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The superstar Beyonce has enjoyed massive success in her career with 180 million records sold as a solo artist and as part of Destiny’s Child and with 20 Grammys notched up on her belt.

What she knows about achieving success, is that while it helps to be good at what you do, it’s about not letting perfectionism get in your way. Because if you’re seeking perfection, you’re not learning and if you’re not learning, you’re not growing.

The promise of unlocking our brain’s true potential has long fascinated us. We’ve explored the use of nootropics and smart drugs forgetting that our marvellous brains can be readily enhanced through healthy lifestyle choices and adopting a proactive growth mindset. Better still these are free and not known to have any unsafe side effects.

Your mindset matters because it’s what determines your beliefs around your capabilities and the actions you take. 

As Carol Dweck Stanford Professor psychologist and researcher in the human mindset reminds us,

“It’s not intelligence, talent or education that sets successful people apart. It’s their mindset, or the way that they approach life’s challenges.”


It’s more than one.

You don’t have only one set of beliefs. Your mindset is a collective of domain-specific beliefs. This means you might have a growth mindset about your work which you are passionate about, highly skilled at and always seeking out the latest information to further hone your skills. At the same time, you may have a different mindset when it comes to your mathematical abilities. If you hate math, don’t see the point, and avoid it whenever possible – this is a fixed mindset at work.

It’s not necessarily bad to have a fixed mindset, but it might hold you back in your progress and professional development if you only focus on what you know you’re already good at.

And if you’ve ever found yourself working with someone who has a fixed mindset about a lot of things, you’ll know they can be hard work. Any suggestion, idea or even a different opinion on your part will be shot down in flames as not possible, not workable, and unnecessary.

Here, trying to help that individual change their mindset is, unfortunately, going to be a waste of time (yours) and energy (yours again).

If that person is not listening, is not open to suggestions or alternatives, then sending them on training courses is a waste of money and providing them with a mentor is likely to produce frustration all ’round.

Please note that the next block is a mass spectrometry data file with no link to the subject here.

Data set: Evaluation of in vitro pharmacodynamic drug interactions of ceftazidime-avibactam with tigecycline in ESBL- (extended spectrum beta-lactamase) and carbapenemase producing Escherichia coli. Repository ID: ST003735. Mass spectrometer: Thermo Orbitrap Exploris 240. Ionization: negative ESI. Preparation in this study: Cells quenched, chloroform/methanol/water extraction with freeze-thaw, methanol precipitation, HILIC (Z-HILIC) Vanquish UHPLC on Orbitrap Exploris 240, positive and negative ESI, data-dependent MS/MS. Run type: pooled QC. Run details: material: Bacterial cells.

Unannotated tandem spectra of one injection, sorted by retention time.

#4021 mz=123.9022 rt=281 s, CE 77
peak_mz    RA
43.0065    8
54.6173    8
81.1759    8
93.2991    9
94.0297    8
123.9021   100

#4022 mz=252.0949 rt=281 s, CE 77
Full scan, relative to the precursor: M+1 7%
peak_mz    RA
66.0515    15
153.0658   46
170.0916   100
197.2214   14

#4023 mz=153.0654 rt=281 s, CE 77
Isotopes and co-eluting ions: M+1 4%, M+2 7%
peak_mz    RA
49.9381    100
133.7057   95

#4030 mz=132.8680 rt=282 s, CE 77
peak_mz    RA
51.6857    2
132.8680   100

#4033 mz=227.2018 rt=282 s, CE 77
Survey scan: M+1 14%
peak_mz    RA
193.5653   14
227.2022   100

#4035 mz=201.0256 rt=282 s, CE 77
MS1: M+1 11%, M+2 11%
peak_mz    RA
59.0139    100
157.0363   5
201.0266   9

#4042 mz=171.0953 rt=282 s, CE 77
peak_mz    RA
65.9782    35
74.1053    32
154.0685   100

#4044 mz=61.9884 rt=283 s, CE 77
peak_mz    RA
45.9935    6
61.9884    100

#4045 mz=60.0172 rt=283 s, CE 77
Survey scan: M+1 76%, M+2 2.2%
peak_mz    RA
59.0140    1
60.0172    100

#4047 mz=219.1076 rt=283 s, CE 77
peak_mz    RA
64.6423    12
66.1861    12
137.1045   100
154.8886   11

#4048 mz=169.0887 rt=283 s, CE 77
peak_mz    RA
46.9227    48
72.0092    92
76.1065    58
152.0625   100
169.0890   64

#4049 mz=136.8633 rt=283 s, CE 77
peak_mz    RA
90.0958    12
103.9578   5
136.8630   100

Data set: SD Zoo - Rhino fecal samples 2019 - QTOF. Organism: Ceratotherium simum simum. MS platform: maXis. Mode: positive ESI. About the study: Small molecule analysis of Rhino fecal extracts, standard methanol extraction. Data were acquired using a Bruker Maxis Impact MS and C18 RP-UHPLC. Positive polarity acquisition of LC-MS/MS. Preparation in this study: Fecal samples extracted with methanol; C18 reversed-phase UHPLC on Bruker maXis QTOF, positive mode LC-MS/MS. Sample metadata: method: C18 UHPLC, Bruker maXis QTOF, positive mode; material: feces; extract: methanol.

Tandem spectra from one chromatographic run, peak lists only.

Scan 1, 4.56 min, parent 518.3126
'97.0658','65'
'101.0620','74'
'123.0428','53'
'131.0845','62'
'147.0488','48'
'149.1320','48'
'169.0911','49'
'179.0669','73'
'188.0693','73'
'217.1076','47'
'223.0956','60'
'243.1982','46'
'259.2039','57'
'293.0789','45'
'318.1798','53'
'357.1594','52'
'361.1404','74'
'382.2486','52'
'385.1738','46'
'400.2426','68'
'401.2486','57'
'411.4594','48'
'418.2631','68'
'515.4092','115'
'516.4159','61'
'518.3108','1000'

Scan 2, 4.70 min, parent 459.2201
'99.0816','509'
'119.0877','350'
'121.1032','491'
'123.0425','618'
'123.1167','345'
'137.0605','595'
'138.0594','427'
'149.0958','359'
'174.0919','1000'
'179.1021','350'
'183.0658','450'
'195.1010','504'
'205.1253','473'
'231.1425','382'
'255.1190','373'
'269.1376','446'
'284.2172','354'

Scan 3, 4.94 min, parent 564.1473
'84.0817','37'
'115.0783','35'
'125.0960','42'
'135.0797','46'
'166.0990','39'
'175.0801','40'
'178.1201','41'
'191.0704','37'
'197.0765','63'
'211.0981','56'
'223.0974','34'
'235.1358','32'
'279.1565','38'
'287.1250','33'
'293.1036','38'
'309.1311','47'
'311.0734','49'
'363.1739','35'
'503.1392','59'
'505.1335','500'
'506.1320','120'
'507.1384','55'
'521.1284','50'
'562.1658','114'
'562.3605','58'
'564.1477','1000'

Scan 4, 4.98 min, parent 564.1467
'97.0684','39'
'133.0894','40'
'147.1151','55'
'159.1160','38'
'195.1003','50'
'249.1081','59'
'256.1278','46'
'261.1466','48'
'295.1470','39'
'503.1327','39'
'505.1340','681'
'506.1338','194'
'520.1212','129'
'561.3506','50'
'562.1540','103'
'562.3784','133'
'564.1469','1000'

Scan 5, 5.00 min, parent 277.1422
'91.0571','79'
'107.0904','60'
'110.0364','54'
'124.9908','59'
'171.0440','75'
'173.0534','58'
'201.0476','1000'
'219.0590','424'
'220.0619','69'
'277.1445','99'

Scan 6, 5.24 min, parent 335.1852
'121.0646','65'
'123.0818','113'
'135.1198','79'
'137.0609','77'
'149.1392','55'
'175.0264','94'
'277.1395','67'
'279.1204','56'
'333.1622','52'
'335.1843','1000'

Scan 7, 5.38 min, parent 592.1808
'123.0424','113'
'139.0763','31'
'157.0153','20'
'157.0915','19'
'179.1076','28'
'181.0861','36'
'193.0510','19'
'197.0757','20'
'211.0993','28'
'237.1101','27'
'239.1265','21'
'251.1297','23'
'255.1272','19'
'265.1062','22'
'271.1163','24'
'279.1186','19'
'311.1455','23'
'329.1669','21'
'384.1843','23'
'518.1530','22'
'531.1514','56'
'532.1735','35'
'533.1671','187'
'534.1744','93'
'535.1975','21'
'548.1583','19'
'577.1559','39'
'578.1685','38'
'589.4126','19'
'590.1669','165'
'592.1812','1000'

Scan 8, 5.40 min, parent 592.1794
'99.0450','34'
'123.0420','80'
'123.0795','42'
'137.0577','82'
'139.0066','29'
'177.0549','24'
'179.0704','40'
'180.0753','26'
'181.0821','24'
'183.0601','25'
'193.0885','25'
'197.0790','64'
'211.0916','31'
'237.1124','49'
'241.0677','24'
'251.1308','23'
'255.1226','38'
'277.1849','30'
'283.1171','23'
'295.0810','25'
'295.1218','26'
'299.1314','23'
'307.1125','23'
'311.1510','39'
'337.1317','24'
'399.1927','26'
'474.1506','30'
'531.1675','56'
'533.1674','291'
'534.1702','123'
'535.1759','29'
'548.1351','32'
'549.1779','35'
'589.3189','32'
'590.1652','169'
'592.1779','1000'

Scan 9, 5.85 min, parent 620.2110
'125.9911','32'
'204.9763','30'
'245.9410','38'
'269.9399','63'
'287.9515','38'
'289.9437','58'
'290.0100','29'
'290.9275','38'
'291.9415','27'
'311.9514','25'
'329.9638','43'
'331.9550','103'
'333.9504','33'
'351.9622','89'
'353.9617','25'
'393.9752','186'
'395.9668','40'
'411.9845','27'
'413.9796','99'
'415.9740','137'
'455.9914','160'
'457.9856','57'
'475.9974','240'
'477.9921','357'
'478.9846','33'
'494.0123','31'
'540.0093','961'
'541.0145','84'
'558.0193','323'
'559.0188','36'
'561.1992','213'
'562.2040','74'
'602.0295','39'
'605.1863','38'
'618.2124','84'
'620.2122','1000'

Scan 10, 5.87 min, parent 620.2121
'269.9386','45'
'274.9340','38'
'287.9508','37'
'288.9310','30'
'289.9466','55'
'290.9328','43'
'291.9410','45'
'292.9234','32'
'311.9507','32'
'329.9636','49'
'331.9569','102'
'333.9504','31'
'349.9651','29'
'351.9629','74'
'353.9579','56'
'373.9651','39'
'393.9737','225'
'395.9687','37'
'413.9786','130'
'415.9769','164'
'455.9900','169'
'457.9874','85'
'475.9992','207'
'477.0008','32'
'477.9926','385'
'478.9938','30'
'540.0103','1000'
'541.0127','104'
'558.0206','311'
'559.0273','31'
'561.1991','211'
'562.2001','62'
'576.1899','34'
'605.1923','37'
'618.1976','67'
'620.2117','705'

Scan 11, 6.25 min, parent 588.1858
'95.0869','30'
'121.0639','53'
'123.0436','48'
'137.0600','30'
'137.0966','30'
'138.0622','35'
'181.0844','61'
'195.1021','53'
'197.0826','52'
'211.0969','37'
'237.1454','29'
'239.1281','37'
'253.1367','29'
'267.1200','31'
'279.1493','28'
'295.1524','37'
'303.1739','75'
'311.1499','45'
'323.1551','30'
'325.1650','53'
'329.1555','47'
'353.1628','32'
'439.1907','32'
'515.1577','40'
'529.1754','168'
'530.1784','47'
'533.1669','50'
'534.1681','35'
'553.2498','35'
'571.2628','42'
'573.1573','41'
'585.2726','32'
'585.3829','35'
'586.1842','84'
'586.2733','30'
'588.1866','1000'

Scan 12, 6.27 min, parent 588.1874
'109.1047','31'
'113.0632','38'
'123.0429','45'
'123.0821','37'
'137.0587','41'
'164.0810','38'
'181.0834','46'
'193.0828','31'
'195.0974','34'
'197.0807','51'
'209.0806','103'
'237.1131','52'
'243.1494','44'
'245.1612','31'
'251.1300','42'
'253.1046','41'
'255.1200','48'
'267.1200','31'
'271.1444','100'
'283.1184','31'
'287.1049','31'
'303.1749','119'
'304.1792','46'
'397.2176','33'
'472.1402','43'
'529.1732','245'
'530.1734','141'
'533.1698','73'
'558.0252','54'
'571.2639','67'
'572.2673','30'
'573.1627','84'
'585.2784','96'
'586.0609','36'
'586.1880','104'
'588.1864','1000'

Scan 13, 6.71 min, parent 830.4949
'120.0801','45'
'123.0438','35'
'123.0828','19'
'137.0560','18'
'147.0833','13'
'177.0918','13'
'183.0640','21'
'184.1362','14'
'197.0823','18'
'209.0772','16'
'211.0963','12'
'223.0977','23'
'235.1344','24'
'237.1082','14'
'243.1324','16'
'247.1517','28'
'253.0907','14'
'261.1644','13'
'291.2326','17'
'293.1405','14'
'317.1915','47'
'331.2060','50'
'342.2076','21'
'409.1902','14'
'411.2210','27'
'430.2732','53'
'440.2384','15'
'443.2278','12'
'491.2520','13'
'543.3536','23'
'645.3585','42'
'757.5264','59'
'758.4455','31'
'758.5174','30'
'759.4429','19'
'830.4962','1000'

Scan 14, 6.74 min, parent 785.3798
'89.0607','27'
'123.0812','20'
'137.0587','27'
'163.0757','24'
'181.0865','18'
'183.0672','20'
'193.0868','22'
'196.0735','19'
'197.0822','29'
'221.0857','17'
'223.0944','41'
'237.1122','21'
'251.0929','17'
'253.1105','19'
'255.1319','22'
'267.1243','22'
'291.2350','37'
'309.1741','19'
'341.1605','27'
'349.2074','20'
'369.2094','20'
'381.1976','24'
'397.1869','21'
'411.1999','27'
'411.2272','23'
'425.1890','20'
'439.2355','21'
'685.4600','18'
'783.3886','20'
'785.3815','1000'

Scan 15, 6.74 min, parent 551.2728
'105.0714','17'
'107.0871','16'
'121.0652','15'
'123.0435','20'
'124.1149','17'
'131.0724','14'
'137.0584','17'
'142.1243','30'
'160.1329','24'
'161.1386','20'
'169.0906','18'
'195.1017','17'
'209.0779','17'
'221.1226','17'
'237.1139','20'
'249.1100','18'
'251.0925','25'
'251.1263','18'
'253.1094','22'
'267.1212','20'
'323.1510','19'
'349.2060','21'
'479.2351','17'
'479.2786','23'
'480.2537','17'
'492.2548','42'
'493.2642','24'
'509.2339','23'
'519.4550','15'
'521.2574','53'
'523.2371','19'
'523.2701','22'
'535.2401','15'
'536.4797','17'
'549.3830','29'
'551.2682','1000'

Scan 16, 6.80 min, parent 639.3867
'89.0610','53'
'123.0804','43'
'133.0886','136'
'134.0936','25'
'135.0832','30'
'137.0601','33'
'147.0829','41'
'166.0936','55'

Only we can change our mindset, by making the decision for ourselves and then putting in the effort to learn and improve and monitoring our progress over time. The closest you can get to changing someone else is to help them to gain their own insights into other perspectives.


Why is a growth mindset helpful right now?

Unless you’ve been on an Antarctic expedition out of human contact for the last 18 months, you’ll know we are living at a time of a global pandemic. The adversity and challenge wrought by this includes not just the threat of the virus and the illness it causes but also the emotional turmoil and stress caused by the separation from family members who live interstate or overseas, and the financial hardships caused by losing your job, your business going under or being forced to accept reduced hours and lower pay.

Successfully navigating these choppy waters on such a vast sea crossing when there is ongoing uncertainty about when you may see land again is draining.

We are all highly adaptive and often more resilient than we give ourselves credit for, but a person with a fixed mindset will find it harder to stick to the new way of doing, especially if it feels difficult and you’re not sure what the benefit if anything will be.

A person with a growth-oriented mindset knows the future path will be tough, there will be continuing obstacles and setbacks, but is willing to persevere, remains realistically optimistic and retains hope for the future.

If fear, anxiety, and fatigue are holding you back, there are several things you can do to move towards a growth-oriented mindset.

A good place to start would be to read Dweck’s book Mindset: The New Psychology of Success and Adam Grant’s latest “Think Again.”


1. Use the data provided by your emotions

Your choice of emotional apparel provides you with the data needed to make better sense of what’s happening right now and to respond appropriately. Emotions are neither good nor bad, they simply are.